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Posts for: August, 2016

August 26, 2016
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Heel Pain in Youth Athletes: A Warning Sign

Surgeon Urges Prompt Treatment for Growth Plate Injuries

 

 

(Reston, Manassas, and Leesburg, VA- 8/26/16) -- Indoors and outdoors, youth athletes stay active year-round in competitive sports, and for many of them heel pain has become “just another part of the game.” Foot and ankle surgeon, Steven Gordon, DPM, FACFAS, advises that when a child complains of heel pain, it should be diagnosed promptly because it may be a warning sign of a serious foot problem.  

 

Dr. Gordon, a member of the American College of Foot and Ankle Surgeons, says heel pain occurs frequently in children ages 6 to 14 as their feet grow and the heel bone develops. “As children become more active in sports they increase their risk for growth-plate injuries and subsequent heel pain,” says Gordon. This is especially true at back-to-school time when surgeons see an increase in middle and high school athletes experiencing heel pain with football and soccer seasons simultaneously underway.  

 

“New bone forms in an area behind the heel, known as the growth plate, and cartilage is vulnerable to severe inflammation from strain or stress. With repeated stresses and strains from over activity, the heel becomes very painful,” Gordon explains.

 

Even though growth-plate trauma is the leading cause of heel pain in young people, Dr. Gordon says the condition can be difficult to diagnose. He cautions that parents should be concerned if a child has pain in the back or bottom of the heel, limps, walks on the toes, or seems to have difficulty participating in normal recreational activities. The condition is diagnosed by a thorough examination of the child’s feet and legs and possibly medical imaging tests to rule out other serious causes of heel pain, such as bursitis, tendonitis and fractures.

 

In most cases, mild or moderate heel pain can be treated successfully with shoe inserts to soften the impact on the heel, anti-inflammatory medications, stretching and physical therapy. In severe cases, the foot and ankle will be immobilized in a cast and, in some instances, surgery may be necessary.

 

Heel pain in young people often returns after treatment because the growth plate is still forming until the age of 14 or 15. However, the risk for recurrence can be lowered by choosing well-constructed shoes with good support and restricting use of spiked athletic shoes, especially on hard fields. It also is advised that young athletes avoid competition that exceeds their physical abilities.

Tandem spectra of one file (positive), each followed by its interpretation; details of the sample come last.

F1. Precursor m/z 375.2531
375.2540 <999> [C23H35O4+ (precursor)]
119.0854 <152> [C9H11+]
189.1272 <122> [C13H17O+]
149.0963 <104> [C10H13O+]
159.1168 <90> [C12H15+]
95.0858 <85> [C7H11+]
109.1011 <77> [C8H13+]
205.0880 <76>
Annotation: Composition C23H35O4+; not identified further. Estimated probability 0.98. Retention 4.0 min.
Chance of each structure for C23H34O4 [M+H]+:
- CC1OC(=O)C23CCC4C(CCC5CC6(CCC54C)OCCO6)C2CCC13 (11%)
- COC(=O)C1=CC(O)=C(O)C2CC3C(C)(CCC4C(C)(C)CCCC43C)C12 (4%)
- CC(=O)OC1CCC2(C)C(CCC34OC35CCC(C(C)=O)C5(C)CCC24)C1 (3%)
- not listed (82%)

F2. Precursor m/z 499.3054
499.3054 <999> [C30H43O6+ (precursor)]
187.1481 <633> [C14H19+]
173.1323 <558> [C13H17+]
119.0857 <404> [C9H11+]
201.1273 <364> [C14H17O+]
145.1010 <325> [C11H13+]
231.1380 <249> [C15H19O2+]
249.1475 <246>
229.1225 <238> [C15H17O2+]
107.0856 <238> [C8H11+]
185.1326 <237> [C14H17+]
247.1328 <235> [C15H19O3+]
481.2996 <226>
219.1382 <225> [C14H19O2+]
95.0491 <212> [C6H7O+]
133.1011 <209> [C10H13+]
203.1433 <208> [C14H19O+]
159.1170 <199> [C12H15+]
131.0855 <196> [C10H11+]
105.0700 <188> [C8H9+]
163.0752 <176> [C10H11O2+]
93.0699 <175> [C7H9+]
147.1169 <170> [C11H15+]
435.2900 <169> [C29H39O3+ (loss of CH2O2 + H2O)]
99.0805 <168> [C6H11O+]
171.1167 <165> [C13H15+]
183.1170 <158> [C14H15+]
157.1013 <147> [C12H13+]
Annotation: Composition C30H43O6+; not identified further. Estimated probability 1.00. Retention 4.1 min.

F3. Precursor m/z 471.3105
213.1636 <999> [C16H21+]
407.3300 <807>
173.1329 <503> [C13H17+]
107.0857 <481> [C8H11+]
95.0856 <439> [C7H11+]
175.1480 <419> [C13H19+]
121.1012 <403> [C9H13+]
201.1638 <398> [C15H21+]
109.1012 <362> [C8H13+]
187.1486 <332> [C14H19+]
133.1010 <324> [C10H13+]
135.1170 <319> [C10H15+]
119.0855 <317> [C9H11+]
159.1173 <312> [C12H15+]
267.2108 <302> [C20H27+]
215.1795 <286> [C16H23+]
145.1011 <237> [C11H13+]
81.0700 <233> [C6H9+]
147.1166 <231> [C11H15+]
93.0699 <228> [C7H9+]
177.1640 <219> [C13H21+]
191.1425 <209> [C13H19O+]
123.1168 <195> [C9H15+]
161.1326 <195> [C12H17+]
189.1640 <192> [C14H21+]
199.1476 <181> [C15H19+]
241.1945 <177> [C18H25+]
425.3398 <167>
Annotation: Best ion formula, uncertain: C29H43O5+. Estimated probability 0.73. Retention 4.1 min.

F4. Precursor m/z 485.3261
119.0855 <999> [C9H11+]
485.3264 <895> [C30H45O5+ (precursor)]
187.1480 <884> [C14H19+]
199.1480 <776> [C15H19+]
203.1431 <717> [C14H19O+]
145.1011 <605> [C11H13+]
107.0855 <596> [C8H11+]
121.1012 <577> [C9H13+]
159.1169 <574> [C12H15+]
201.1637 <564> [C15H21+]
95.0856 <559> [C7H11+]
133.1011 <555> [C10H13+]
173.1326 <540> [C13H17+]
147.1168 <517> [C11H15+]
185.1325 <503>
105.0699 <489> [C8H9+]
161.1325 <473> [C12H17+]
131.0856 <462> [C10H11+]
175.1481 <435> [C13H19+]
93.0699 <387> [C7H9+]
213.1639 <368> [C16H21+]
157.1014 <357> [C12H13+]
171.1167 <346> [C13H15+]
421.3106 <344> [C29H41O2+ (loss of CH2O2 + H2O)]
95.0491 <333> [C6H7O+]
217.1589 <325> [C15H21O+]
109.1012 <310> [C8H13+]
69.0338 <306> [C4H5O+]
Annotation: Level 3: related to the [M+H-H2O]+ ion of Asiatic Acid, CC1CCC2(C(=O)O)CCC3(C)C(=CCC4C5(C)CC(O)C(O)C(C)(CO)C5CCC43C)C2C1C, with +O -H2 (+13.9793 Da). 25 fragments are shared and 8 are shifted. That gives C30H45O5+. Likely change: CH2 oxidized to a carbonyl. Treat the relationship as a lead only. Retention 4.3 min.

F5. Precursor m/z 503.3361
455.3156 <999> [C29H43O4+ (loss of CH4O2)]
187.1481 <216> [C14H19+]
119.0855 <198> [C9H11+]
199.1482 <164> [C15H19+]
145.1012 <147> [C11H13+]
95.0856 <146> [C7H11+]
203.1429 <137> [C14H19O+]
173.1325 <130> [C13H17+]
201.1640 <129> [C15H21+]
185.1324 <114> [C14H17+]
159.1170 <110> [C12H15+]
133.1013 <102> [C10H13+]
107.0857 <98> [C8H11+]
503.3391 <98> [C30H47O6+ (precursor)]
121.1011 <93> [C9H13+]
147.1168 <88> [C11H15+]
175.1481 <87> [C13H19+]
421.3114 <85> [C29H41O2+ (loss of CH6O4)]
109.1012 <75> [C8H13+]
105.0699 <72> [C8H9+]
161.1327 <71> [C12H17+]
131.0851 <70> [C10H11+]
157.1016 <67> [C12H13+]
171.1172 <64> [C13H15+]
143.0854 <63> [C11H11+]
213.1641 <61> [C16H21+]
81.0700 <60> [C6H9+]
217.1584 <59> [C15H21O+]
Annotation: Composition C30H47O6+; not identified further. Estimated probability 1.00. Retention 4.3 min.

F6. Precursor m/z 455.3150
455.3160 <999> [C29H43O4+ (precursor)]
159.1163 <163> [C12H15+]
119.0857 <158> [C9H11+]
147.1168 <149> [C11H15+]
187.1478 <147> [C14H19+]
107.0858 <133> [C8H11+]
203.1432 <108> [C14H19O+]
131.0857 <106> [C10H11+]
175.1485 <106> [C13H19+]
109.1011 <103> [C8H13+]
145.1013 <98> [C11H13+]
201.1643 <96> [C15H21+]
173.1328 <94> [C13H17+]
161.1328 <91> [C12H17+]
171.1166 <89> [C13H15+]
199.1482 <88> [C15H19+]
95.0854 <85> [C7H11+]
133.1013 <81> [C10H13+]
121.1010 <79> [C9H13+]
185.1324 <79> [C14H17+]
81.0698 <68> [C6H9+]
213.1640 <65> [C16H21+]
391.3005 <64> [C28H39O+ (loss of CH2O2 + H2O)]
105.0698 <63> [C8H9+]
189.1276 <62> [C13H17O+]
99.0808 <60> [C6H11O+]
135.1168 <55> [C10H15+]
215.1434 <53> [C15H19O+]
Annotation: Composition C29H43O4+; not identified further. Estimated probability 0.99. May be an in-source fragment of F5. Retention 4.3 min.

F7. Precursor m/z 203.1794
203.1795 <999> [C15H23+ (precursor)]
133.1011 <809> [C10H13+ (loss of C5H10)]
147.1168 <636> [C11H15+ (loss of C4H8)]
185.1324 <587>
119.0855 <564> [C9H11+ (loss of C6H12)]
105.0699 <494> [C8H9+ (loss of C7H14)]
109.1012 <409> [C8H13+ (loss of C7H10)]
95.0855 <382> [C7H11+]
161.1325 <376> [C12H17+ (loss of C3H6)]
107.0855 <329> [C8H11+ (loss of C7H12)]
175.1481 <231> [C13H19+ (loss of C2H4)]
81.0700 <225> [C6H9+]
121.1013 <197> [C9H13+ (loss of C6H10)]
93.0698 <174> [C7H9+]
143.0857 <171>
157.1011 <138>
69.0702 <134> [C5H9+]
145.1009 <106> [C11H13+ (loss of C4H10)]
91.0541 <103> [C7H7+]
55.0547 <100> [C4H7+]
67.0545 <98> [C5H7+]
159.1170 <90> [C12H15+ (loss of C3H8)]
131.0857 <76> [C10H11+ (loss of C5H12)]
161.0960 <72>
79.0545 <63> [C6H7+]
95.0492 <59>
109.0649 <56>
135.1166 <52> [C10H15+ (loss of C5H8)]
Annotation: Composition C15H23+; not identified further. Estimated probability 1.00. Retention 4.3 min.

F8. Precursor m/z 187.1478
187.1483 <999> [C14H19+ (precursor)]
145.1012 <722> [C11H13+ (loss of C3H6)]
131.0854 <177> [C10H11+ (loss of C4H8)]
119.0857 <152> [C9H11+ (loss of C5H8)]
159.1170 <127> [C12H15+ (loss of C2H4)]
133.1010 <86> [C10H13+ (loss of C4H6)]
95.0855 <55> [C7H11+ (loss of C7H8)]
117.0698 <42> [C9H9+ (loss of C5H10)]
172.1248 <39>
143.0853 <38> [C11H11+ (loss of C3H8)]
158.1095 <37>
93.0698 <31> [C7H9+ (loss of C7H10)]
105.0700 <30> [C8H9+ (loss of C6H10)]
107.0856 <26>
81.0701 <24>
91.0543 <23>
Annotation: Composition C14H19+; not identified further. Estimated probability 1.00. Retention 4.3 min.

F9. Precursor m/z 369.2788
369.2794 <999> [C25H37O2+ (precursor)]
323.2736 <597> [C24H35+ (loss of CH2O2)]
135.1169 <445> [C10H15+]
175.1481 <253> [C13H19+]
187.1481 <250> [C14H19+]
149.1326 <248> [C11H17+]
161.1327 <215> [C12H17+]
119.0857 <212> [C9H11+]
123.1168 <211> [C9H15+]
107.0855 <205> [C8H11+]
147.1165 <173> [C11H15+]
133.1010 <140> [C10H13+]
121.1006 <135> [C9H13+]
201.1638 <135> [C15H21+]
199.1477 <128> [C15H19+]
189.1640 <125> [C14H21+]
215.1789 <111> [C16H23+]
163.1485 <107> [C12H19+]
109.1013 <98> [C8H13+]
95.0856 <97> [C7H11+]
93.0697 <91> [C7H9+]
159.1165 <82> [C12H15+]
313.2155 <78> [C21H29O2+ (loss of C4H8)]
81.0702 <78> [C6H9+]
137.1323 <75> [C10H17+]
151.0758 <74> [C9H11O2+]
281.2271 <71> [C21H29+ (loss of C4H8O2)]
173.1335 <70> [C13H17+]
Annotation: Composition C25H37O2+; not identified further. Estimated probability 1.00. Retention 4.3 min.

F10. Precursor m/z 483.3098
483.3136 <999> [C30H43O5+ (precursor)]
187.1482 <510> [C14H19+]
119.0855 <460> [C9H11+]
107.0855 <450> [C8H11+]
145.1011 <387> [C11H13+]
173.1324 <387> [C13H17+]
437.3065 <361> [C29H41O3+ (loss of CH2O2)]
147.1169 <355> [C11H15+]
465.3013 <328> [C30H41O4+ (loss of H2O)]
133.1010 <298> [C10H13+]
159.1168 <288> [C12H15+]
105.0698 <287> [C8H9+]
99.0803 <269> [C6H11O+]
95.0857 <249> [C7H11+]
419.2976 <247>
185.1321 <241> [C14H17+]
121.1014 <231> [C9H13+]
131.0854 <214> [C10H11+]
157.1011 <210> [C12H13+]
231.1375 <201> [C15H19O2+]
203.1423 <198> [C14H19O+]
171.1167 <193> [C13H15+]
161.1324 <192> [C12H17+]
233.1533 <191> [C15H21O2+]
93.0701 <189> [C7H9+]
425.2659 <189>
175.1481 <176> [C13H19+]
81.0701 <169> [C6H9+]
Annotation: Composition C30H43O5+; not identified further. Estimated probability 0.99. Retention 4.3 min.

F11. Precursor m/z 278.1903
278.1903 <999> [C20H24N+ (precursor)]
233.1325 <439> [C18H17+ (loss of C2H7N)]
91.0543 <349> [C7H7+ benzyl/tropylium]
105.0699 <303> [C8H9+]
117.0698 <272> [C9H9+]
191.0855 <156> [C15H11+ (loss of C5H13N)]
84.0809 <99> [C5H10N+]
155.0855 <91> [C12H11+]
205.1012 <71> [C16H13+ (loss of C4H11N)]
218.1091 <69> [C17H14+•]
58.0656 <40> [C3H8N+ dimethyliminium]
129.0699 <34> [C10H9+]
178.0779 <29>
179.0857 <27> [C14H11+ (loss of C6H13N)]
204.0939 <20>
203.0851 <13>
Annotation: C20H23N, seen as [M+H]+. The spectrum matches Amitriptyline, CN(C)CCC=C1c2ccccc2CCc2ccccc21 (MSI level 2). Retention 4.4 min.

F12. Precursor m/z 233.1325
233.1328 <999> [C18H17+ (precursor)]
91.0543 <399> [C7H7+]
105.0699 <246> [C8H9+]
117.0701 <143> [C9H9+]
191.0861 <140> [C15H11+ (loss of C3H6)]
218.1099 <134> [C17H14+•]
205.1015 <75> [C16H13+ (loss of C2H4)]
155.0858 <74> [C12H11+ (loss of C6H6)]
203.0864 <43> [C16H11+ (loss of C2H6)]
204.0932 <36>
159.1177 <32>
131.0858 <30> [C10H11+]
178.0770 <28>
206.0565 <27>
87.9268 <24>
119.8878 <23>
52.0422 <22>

If your child is experiencing heel or foot pain, call Dr. Gordon’s Reston Office at 703-437-6333, Manassas Office at 703-368-7166, and Leesburg Office at 703-777-2101 for an assessment.   


Shoe shopping for kids: A parent's guide to a year-round task

What is it about children's feet that make them seem like the fastest-growing part of their bodies? With back-to-school shopping behind you for another year, you might hope you can stop spending on shoes—at least until flip-flop season arrives with spring. But kids’ feet do grow year round, right along with the rest of them. In fact, according to the American Podiatric Medical Association (APMA), a child’s shoe and sock sizes may change every few months. Comfortable, sturdy shoes are among the most important articles of clothing you’ll buy for your child at any time of year. Ill-fitting shoes can cause problems that range from minor blisters and discomfort to serious injuries and impaired development.

“A pair of well-made shoes can keep children safe from foot problems such as sprains and strains, both in class and on the playground,” says Steven Gordon DPM, a podiatrist at Reston, Manassas and Leesburg Foot and Ankle Center and APMA member. “Unless your child complains of discomfort, you may not realize he or she needs new shoes. Parents need to be vigilant to ensure kids are wearing shoes that fit properly and provide the stability and support kids need.”

Conduct the time-honored toe test—using your thumb or forefinger to determine where the child’s big toe is inside the shoe—once a month. Inspect shoes regularly for signs of wear that could compromise their stability. When it’s time to buy children’s shoes, APMA has some guidelines for parents.

“Checking for three different aspects of a shoe’s design makes it easy for parents to distinguish which models are foot-friendly,” Dr. Gordon says.